Pause Delay issuing instructions [0130] FIG. 9 illustrates additional aspects of an example processor including multiple processor cores 820A-D and a transactional register file 830A-D for executing instruction blocks of a program. For example, FIG. 9 is used to illustrate an example of how the different processor cores 820A-D can communicate with each other and how the transactional register file 830A-D can be used to support an atomic execution model. In this example, the processor cores 820A-D are homogeneous, but in other examples, the processor cores 820A-D can be heterogeneous with various common components. It should be noted that for ease of illustration, the alphabetic subscript is generally omitted in the following description unless the subscript can provide additional clarity (e.g., core 820A can be referred to as core 820, and so forth).

[0131] An instruction block can be fetched, decoded, and executed on the processor core 820 in response to receiving a "branch" message by the message receiver 824. The branch message can include an address of an instruction block to fetch. The fetch logic 902 can be used to fetch the instruction block from memory at the address provided by the branch message. The fetched instruction block can include an instruction header and instructions. The individual instructions can be decoded by the decode logic 904 and information from the decoded instructions can be stored in one or more instruction windows 906-907. The instruction header can be decoded by the decode logic 904 to determine information about the instruction block, such as a store mask and/or a write mask of the instruction block. The store mask can identify the store instructions of the instruction block and the write mask can identify which registers are written by the instruction block. The store mask and the write mask can be used in combination with other information to determine if dependencies of some instructions are satisfied so that those instructions can be issued by the instruction scheduler 908. During execution, the instructions of the instruction block are issued or scheduled dynamically for execution by the instruction scheduler 908, based on when the instruction operands become available. Thus, the issued or execution order of the instructions can be different from the program order of the instructions. The instructions can be fully or partially executed using execution logic 910 (such as arithmetic logic units).

[0132] The results of the executed instructions can target other instructions, memory, or registers of the transactional register file 830. When the instructions target other instructions, the results of the instructions can be written back to operand buffers of the instruction windows 906-907. When the instructions target memory, the results of the instructions can be written to a load-store queue (such as the load-store queue 870 of FIG. 8). When the instructions target registers, the results of the instructions can be written to the transactional register file 830. The load-store queue provides intermediate buffering for the results of the store instructions and the transactional register file 830 provides intermediate buffering for the results of the instructions being written to registers. The intermediate results are not fully released (made architecturally visible) until the executing instruction block is non-speculative and commits.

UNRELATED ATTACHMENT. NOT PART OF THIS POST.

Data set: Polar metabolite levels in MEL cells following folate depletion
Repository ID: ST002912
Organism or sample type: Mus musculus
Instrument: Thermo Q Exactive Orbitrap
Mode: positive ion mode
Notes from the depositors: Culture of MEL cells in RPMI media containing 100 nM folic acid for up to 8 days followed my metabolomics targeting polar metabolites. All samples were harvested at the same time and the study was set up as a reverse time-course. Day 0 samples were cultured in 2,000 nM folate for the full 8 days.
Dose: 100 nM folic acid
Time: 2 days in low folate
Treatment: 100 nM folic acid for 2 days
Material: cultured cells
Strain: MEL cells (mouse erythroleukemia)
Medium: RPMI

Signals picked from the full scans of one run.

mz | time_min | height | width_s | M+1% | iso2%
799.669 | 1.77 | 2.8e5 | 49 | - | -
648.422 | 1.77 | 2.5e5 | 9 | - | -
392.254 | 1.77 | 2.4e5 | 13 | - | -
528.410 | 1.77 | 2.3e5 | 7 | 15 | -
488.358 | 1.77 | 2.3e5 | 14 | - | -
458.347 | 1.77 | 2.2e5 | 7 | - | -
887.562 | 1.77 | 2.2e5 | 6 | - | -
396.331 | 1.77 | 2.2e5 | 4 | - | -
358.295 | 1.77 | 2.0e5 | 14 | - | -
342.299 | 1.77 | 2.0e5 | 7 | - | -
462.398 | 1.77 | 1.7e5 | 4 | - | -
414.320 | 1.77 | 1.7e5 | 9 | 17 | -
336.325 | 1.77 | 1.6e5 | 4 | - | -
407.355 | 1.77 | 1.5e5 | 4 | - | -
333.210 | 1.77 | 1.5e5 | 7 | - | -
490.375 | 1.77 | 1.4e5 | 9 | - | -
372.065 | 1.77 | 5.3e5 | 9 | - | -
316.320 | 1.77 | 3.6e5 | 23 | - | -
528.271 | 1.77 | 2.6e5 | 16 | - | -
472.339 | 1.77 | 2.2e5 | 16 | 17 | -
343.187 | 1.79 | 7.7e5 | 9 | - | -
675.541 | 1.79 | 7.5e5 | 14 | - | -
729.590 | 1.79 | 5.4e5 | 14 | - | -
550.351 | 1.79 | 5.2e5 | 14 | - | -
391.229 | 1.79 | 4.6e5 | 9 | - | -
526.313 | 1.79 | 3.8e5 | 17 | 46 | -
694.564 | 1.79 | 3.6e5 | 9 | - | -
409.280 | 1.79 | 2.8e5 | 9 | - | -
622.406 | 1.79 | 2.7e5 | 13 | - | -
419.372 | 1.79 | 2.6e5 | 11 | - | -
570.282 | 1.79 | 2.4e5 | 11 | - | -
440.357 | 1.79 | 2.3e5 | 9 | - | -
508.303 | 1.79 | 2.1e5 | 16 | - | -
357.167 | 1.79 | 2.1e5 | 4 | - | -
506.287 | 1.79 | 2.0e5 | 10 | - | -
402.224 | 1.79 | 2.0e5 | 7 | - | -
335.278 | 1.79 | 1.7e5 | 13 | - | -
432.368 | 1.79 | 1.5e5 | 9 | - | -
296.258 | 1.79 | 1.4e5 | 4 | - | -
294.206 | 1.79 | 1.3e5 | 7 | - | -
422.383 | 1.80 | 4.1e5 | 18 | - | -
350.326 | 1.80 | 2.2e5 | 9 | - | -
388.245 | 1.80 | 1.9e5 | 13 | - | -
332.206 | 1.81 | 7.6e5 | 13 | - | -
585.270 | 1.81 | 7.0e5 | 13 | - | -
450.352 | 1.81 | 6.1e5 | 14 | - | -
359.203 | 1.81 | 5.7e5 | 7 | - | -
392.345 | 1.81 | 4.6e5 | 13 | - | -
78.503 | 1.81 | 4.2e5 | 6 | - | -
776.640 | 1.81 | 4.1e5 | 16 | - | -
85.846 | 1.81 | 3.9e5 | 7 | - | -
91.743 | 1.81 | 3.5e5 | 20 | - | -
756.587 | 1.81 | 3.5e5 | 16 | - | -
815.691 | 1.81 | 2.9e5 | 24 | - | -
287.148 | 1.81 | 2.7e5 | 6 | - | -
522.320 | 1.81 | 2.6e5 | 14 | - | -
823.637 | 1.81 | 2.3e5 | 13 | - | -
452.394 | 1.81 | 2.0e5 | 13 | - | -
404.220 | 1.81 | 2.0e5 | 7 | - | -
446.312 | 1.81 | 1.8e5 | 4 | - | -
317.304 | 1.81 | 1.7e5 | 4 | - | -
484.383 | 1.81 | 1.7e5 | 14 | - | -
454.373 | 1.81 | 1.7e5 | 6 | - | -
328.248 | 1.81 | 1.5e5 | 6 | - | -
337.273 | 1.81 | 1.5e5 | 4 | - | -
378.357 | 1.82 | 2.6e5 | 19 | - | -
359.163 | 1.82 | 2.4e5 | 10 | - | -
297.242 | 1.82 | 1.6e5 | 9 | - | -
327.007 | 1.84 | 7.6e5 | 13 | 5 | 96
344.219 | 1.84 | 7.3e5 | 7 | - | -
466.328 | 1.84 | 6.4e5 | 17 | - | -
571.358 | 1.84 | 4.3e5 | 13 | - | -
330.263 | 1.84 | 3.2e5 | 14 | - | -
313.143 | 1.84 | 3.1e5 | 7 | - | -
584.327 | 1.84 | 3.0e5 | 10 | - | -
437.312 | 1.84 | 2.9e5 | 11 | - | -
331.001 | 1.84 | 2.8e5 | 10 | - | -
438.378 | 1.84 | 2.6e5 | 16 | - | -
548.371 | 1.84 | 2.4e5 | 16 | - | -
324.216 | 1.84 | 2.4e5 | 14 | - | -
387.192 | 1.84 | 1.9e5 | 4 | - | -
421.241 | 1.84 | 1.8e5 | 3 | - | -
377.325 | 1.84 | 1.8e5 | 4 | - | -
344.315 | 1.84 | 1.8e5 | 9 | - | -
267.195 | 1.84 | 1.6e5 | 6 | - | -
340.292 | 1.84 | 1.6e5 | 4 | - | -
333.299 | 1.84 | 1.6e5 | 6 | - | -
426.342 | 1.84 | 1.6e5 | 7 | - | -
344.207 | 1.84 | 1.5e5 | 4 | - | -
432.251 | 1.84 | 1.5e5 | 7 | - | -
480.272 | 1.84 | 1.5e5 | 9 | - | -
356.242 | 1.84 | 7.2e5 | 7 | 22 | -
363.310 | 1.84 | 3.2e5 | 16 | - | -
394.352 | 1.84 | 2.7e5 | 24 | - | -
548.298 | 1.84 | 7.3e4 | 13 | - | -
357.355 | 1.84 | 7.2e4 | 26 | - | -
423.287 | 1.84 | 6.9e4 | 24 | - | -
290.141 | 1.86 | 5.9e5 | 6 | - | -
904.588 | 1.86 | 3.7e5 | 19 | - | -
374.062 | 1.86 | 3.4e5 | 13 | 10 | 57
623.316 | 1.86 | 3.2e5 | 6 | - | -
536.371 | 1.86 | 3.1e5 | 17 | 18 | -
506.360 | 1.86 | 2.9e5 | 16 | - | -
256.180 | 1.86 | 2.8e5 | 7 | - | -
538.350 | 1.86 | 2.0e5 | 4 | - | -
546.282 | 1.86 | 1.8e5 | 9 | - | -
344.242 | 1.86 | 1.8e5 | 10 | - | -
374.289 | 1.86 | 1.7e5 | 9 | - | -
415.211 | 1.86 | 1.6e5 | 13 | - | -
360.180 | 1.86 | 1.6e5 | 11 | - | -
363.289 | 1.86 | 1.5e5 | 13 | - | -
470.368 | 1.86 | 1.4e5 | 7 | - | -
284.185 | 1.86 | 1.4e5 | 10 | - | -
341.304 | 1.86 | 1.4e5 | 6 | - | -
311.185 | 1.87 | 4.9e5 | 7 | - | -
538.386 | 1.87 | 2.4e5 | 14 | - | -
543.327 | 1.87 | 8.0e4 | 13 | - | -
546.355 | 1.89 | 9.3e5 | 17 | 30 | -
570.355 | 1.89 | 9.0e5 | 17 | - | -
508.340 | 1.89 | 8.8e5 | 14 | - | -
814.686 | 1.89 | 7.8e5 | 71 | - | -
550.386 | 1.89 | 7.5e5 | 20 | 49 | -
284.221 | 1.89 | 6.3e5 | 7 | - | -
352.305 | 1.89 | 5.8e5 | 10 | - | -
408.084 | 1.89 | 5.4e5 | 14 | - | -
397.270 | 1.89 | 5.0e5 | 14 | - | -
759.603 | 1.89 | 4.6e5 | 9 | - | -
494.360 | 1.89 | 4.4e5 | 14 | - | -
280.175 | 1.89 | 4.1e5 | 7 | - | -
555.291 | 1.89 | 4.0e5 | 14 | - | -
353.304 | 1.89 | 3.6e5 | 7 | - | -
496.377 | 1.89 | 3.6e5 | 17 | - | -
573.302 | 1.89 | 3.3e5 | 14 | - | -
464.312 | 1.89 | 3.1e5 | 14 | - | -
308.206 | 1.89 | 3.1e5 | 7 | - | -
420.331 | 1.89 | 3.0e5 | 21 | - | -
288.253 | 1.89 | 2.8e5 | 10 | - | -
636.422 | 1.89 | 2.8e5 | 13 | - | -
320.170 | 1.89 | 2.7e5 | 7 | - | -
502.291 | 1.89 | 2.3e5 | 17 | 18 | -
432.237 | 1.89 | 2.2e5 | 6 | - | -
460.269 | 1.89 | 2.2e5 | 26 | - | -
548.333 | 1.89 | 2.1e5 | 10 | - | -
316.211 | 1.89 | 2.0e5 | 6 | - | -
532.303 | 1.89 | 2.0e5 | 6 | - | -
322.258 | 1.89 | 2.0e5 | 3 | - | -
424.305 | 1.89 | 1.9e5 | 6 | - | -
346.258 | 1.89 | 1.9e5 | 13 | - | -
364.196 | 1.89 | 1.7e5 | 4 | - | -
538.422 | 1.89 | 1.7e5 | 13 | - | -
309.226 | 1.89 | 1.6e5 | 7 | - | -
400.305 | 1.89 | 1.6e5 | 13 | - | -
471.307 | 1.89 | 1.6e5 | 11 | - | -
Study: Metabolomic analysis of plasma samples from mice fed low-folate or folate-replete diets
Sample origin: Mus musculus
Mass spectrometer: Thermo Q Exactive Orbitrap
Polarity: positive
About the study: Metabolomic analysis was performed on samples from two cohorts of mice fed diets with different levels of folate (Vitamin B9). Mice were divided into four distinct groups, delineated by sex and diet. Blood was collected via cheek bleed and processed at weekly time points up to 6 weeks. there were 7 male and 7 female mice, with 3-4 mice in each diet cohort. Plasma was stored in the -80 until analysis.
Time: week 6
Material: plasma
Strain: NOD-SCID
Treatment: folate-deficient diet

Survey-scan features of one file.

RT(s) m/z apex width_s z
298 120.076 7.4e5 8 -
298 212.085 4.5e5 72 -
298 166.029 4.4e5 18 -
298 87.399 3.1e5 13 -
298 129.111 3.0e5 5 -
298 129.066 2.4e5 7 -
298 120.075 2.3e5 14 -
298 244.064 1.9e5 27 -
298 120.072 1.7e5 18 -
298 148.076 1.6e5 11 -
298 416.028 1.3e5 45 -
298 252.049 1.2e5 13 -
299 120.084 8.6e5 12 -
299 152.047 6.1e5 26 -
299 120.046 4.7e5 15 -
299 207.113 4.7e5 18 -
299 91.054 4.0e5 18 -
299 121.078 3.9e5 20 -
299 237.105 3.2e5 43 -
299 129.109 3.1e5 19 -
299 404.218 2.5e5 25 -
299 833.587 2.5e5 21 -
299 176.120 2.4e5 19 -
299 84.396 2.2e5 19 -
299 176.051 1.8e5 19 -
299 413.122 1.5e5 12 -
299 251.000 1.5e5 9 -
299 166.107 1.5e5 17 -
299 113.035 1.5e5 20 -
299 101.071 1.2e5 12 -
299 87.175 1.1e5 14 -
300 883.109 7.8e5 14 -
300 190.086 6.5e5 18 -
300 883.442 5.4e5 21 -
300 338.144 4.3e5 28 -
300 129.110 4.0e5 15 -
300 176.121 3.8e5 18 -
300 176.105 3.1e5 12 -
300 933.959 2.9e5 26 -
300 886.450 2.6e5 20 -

[0133] The commit logic 912 can monitor the commit conditions of the instruction block and can commit the instruction block when the conditions are satisfied. For example, the commit conditions can include completing all store instructions and all writes to the transactional register file 830, calculating a branch address to the next instruction block, and the instruction block being non-speculative. The commit logic 912 can determine that all store instructions have issued by comparing the decoded store mask to a list or vector of issued store instructions of the instruction block. The commit logic 912 can determine that all writes to the registers have occurred by comparing the decoded write mask to a list or vector of register writes that have occurred during execution of the instruction block. The commit logic 912 can determine that the branch address has been calculated when a branch instruction of the instruction block is executed. The commit logic 912 can determine that the instruction block is non-speculative when the message receiver 824 receives a "commit" message or a commit token. Receiving the commit token indicates that the instruction block preceding the current instruction block was non-speculative and was committed, so the currently executing instruction block is now the non-speculative instruction block. The commit message can be received concurrently with receiving the branch message or at a different time.